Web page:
Wise freelancers always get a contract or letter of agreement before starting a job. A written agreement is especially important when you’ve negotiated a deal.
The agreement should include all the points you negotiated:
Negotiations don’t have to be scary. Armed with a strategy, you can enter the process confidently and come out a winner.
How do you handle negotiations?
Share your tips in the comments.
Unleash the true potential of your business. Get The Unlimited Freelancer and start transforming your freelance business,
now only $19.
Be ready with your answers to the “your price is too high comment.” Is it really too high or you being told that to see if you will drop your price? One of the questions you don’t want to ask is, “How much do you want to pay?” Don’t allow the prospect to tell you the value of your product. Remember if you are selling your own creations nobody can reproduce what you produce. It may be similar but it is not exactly the same. That’s what you selling. Your endeavor.
I would never drop my price…. I would only reconsider what I am putting into a project and I make that clear to my client.
My quotes are created to look like a shopping list. This makes it easy for the client to spend within their budget without them getting the idea they can negotiate a ‘lower’ cost for my fees.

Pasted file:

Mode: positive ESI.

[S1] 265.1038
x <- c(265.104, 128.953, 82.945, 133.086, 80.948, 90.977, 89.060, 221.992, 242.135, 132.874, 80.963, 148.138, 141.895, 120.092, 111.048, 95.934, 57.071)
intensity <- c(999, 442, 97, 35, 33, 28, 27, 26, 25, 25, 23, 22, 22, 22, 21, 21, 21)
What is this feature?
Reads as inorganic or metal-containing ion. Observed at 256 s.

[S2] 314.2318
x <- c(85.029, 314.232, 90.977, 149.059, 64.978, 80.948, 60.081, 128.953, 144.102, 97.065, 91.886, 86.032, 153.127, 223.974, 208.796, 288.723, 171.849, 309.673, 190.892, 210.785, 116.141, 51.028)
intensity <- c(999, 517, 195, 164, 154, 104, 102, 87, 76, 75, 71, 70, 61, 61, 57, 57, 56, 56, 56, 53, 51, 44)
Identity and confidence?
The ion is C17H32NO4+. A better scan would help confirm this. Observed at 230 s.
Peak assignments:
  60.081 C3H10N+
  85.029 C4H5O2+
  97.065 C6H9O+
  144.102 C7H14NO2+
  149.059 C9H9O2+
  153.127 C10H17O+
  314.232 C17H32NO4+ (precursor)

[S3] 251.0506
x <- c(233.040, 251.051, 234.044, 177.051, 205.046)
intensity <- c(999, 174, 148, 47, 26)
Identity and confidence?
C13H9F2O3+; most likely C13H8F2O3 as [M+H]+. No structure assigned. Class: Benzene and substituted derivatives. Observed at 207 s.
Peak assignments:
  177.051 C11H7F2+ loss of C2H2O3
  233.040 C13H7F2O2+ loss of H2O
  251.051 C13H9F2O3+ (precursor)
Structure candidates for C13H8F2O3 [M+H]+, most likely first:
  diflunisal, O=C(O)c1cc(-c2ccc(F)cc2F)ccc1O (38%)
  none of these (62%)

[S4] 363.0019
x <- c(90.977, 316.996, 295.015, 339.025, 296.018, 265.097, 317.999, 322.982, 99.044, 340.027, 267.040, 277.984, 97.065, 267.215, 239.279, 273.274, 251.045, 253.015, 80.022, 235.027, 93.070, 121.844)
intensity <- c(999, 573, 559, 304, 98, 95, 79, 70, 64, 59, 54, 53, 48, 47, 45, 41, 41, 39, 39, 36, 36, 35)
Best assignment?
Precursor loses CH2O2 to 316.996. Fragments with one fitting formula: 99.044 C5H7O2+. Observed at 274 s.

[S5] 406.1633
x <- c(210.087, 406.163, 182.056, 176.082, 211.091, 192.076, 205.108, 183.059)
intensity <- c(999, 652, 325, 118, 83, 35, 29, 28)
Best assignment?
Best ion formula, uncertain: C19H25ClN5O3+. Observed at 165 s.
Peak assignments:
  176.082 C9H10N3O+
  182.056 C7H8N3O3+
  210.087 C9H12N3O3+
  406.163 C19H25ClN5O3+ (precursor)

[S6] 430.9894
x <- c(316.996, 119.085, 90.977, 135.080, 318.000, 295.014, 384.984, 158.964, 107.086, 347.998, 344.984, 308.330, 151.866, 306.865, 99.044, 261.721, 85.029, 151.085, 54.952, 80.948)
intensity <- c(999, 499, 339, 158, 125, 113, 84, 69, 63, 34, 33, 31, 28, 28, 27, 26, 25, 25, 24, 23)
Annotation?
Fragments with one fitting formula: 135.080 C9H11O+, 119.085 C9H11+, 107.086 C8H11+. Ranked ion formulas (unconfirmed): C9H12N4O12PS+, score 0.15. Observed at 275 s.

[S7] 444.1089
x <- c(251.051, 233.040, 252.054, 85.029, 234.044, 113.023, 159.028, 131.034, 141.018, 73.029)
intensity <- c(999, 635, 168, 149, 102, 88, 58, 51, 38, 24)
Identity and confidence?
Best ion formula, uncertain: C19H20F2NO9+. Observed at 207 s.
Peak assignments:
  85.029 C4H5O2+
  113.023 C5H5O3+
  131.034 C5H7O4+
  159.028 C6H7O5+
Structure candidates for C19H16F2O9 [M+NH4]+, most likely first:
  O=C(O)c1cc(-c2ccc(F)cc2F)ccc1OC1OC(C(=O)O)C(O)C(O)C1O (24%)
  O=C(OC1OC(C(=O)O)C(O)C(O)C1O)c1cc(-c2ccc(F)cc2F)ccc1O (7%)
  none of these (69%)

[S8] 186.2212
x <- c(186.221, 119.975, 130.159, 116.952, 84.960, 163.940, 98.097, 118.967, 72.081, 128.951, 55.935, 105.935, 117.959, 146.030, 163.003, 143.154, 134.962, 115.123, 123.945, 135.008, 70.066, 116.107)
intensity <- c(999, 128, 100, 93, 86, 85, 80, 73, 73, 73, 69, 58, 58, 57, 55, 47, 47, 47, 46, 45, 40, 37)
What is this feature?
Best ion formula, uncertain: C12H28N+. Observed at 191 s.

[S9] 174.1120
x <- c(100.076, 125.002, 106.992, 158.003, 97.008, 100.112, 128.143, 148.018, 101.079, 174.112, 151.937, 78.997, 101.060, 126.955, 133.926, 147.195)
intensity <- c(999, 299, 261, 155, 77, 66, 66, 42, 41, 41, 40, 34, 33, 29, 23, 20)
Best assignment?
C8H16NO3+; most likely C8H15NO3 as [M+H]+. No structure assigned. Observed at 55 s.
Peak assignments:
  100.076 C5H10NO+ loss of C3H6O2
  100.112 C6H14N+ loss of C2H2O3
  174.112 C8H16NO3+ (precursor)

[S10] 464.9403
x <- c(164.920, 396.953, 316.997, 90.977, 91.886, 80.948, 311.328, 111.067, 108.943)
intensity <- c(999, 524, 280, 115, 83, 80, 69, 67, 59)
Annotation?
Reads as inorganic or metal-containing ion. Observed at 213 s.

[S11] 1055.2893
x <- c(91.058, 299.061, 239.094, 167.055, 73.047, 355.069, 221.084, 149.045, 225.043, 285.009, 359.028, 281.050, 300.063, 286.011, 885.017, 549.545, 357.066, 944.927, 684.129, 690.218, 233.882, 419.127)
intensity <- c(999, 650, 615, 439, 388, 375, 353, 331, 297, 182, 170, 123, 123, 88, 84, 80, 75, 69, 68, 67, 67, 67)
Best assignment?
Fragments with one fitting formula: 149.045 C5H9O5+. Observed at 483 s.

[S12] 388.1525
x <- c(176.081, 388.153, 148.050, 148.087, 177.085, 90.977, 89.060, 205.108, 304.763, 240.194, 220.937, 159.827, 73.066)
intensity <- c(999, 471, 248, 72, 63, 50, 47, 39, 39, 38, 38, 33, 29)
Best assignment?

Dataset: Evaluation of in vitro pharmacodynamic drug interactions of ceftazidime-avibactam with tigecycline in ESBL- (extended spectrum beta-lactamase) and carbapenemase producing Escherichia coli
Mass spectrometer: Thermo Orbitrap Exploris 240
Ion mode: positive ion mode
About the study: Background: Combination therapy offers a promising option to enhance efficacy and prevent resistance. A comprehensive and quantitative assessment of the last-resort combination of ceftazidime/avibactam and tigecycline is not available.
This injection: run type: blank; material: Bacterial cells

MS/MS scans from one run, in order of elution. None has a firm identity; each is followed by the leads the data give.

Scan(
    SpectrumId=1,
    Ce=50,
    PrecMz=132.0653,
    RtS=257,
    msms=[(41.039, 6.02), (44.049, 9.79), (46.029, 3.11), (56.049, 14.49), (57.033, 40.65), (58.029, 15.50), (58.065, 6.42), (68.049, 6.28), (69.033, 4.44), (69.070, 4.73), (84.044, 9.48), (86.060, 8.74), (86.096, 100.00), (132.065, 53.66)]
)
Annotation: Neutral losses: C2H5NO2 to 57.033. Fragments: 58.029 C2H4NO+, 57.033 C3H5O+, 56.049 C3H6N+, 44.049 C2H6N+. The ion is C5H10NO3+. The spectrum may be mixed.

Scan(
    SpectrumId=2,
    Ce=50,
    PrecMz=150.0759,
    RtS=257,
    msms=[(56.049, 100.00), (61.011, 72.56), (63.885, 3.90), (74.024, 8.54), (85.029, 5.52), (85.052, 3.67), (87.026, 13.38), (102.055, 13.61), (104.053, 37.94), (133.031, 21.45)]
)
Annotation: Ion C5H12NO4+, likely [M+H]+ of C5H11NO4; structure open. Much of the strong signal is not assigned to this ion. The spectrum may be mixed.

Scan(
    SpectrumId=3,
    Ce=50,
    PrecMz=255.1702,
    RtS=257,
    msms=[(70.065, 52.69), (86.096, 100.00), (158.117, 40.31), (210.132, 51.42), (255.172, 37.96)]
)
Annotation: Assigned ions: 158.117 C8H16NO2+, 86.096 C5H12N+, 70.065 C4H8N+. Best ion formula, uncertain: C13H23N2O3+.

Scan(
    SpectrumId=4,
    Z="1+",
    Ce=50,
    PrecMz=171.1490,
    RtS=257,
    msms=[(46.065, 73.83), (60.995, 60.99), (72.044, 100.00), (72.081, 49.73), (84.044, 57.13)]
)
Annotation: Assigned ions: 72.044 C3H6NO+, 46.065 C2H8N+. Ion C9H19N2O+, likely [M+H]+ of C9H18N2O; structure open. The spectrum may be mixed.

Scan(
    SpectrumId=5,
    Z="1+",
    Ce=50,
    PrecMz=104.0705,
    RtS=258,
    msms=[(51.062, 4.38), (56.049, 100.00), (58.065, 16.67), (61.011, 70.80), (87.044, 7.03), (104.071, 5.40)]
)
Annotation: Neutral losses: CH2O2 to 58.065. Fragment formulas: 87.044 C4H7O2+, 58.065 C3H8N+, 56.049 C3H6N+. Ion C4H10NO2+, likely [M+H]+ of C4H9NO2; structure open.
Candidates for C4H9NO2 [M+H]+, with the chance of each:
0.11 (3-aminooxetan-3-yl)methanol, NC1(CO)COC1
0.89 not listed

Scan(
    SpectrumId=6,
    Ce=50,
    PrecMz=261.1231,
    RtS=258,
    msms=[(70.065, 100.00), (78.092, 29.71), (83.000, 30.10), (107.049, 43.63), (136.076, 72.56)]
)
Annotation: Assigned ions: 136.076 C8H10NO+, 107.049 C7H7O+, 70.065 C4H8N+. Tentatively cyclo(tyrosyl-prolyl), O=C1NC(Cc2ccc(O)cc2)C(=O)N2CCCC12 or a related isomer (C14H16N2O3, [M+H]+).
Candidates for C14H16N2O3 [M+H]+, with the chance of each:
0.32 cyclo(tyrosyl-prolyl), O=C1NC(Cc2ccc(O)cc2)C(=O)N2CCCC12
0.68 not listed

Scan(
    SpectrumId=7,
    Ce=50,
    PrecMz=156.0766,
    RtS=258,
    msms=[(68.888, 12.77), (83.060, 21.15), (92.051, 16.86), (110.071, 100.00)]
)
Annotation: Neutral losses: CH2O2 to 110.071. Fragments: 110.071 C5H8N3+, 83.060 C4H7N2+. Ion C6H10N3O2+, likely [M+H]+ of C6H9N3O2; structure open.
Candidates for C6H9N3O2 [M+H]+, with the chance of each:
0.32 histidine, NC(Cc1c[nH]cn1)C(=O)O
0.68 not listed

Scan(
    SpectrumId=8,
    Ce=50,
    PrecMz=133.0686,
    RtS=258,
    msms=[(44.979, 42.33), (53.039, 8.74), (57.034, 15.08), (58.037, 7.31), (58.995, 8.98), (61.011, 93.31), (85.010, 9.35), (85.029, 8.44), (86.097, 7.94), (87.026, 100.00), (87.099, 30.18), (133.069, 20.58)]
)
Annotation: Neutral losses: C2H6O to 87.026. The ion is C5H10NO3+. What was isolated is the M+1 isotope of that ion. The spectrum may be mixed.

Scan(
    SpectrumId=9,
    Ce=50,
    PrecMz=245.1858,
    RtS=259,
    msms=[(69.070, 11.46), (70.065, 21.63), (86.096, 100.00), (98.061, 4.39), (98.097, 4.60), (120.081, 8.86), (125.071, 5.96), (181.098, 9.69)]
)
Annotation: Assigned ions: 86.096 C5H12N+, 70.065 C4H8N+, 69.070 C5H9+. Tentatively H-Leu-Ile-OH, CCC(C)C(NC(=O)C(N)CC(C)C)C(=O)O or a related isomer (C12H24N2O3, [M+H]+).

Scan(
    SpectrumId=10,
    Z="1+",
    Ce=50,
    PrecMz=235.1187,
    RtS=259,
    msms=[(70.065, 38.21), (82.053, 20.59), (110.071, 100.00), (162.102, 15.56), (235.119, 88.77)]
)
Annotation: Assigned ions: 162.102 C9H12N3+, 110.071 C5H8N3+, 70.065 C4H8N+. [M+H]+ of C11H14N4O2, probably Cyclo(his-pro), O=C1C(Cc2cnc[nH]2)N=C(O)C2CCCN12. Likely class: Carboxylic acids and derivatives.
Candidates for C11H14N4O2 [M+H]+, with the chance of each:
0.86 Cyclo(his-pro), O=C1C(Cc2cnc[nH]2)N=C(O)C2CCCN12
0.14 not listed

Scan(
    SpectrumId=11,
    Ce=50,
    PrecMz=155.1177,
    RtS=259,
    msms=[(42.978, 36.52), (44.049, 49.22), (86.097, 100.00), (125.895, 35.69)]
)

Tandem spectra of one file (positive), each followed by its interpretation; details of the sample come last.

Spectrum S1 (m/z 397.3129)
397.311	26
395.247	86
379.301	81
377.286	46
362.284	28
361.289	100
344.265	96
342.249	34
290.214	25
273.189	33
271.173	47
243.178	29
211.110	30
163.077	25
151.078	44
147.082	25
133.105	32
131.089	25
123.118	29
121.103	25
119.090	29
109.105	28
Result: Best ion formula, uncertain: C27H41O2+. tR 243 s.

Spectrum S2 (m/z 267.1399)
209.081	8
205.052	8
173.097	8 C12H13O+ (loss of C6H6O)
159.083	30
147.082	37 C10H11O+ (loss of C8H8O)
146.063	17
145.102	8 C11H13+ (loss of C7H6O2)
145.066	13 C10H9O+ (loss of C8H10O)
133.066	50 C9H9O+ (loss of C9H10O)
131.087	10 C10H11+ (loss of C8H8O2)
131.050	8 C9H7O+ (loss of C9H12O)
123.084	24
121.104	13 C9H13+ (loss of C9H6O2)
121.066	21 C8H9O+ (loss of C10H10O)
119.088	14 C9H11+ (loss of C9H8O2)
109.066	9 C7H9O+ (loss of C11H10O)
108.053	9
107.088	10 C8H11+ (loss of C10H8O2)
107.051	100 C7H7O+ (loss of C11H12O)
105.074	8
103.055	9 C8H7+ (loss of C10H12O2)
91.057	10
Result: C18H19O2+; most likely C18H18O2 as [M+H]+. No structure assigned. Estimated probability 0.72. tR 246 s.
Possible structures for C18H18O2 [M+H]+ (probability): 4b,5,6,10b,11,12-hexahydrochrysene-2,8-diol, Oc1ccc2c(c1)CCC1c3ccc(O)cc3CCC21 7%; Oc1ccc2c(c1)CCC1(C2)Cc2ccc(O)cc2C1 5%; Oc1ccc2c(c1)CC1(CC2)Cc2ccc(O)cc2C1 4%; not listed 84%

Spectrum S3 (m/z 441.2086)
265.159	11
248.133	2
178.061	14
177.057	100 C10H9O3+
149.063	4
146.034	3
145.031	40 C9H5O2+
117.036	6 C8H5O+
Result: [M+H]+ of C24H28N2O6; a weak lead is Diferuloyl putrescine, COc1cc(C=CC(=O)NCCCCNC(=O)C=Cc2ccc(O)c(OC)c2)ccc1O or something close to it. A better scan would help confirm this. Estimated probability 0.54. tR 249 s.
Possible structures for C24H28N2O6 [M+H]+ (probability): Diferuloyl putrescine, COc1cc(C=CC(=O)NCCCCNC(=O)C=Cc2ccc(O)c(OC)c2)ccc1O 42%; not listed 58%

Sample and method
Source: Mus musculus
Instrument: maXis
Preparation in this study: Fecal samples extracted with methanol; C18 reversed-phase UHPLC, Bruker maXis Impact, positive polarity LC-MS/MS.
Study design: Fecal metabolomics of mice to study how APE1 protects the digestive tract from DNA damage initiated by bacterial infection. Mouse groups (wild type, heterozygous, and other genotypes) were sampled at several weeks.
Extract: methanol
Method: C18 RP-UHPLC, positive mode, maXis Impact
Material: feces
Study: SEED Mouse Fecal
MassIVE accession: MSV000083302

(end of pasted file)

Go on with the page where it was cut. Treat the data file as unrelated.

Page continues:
And if a client appears to be confrontational and ‘cheap’ then I’m happy not to get their money.
Thanks for sharing this very helpful post. I’m loving the discussion on this topic.
I guess the left-handed handshaking on the picture is meant to illustrate poor negotiation skills?
If price is most important, I think it should come last.
I think the ideal relationship is when each party has a different value, i.e. price, delivery speed.
Then you can sell delivery on your clients value first, while getting your priority last…
I download a book that a friend recommended to me that has some great nuggets about negotiating salary. I found some of it useful in negotiating my freelance rate. It is 1.99 on Lulu. Here is a link if any of you are interested.
After 6 months of working in the field as a freelancer, I have decided to stick to my charges and not change them. It gives the client a small window to negotiate when you tell them that your charges are fixed.
It sets the mind free.
Hasn’t anyone ever wondered why does the prospect want to hire you? Do you think it’s because of your price? I know for a fact that there others out there that are willing to pay for the privilege of doing the assignment. Look at the interns. They are willing to work for nothing.
Thank you for your post, they can be very helpful for the non-frequent negotiators, as many freelancers are.
In my opinion the tips mentioned are not stages in a negotiation process, but helpful tips to create various options in a certain phase in the negotiation process.
I prefer to stick to the following stages:
Inventory: what are we exactly negotiating about;
Expose the interests of parties;
Creating various options that satisfy the interests;
The tips are really helpful for creating various options, or earlier to identify the interests, but there is more to negotiation.
Although its hard to find people willing to pay real money to get the job done.
Sign up for our product discount list to get a free copy of Why Some Freelancers Thrive and Others Barely Survive. You can unsubscribe anytime.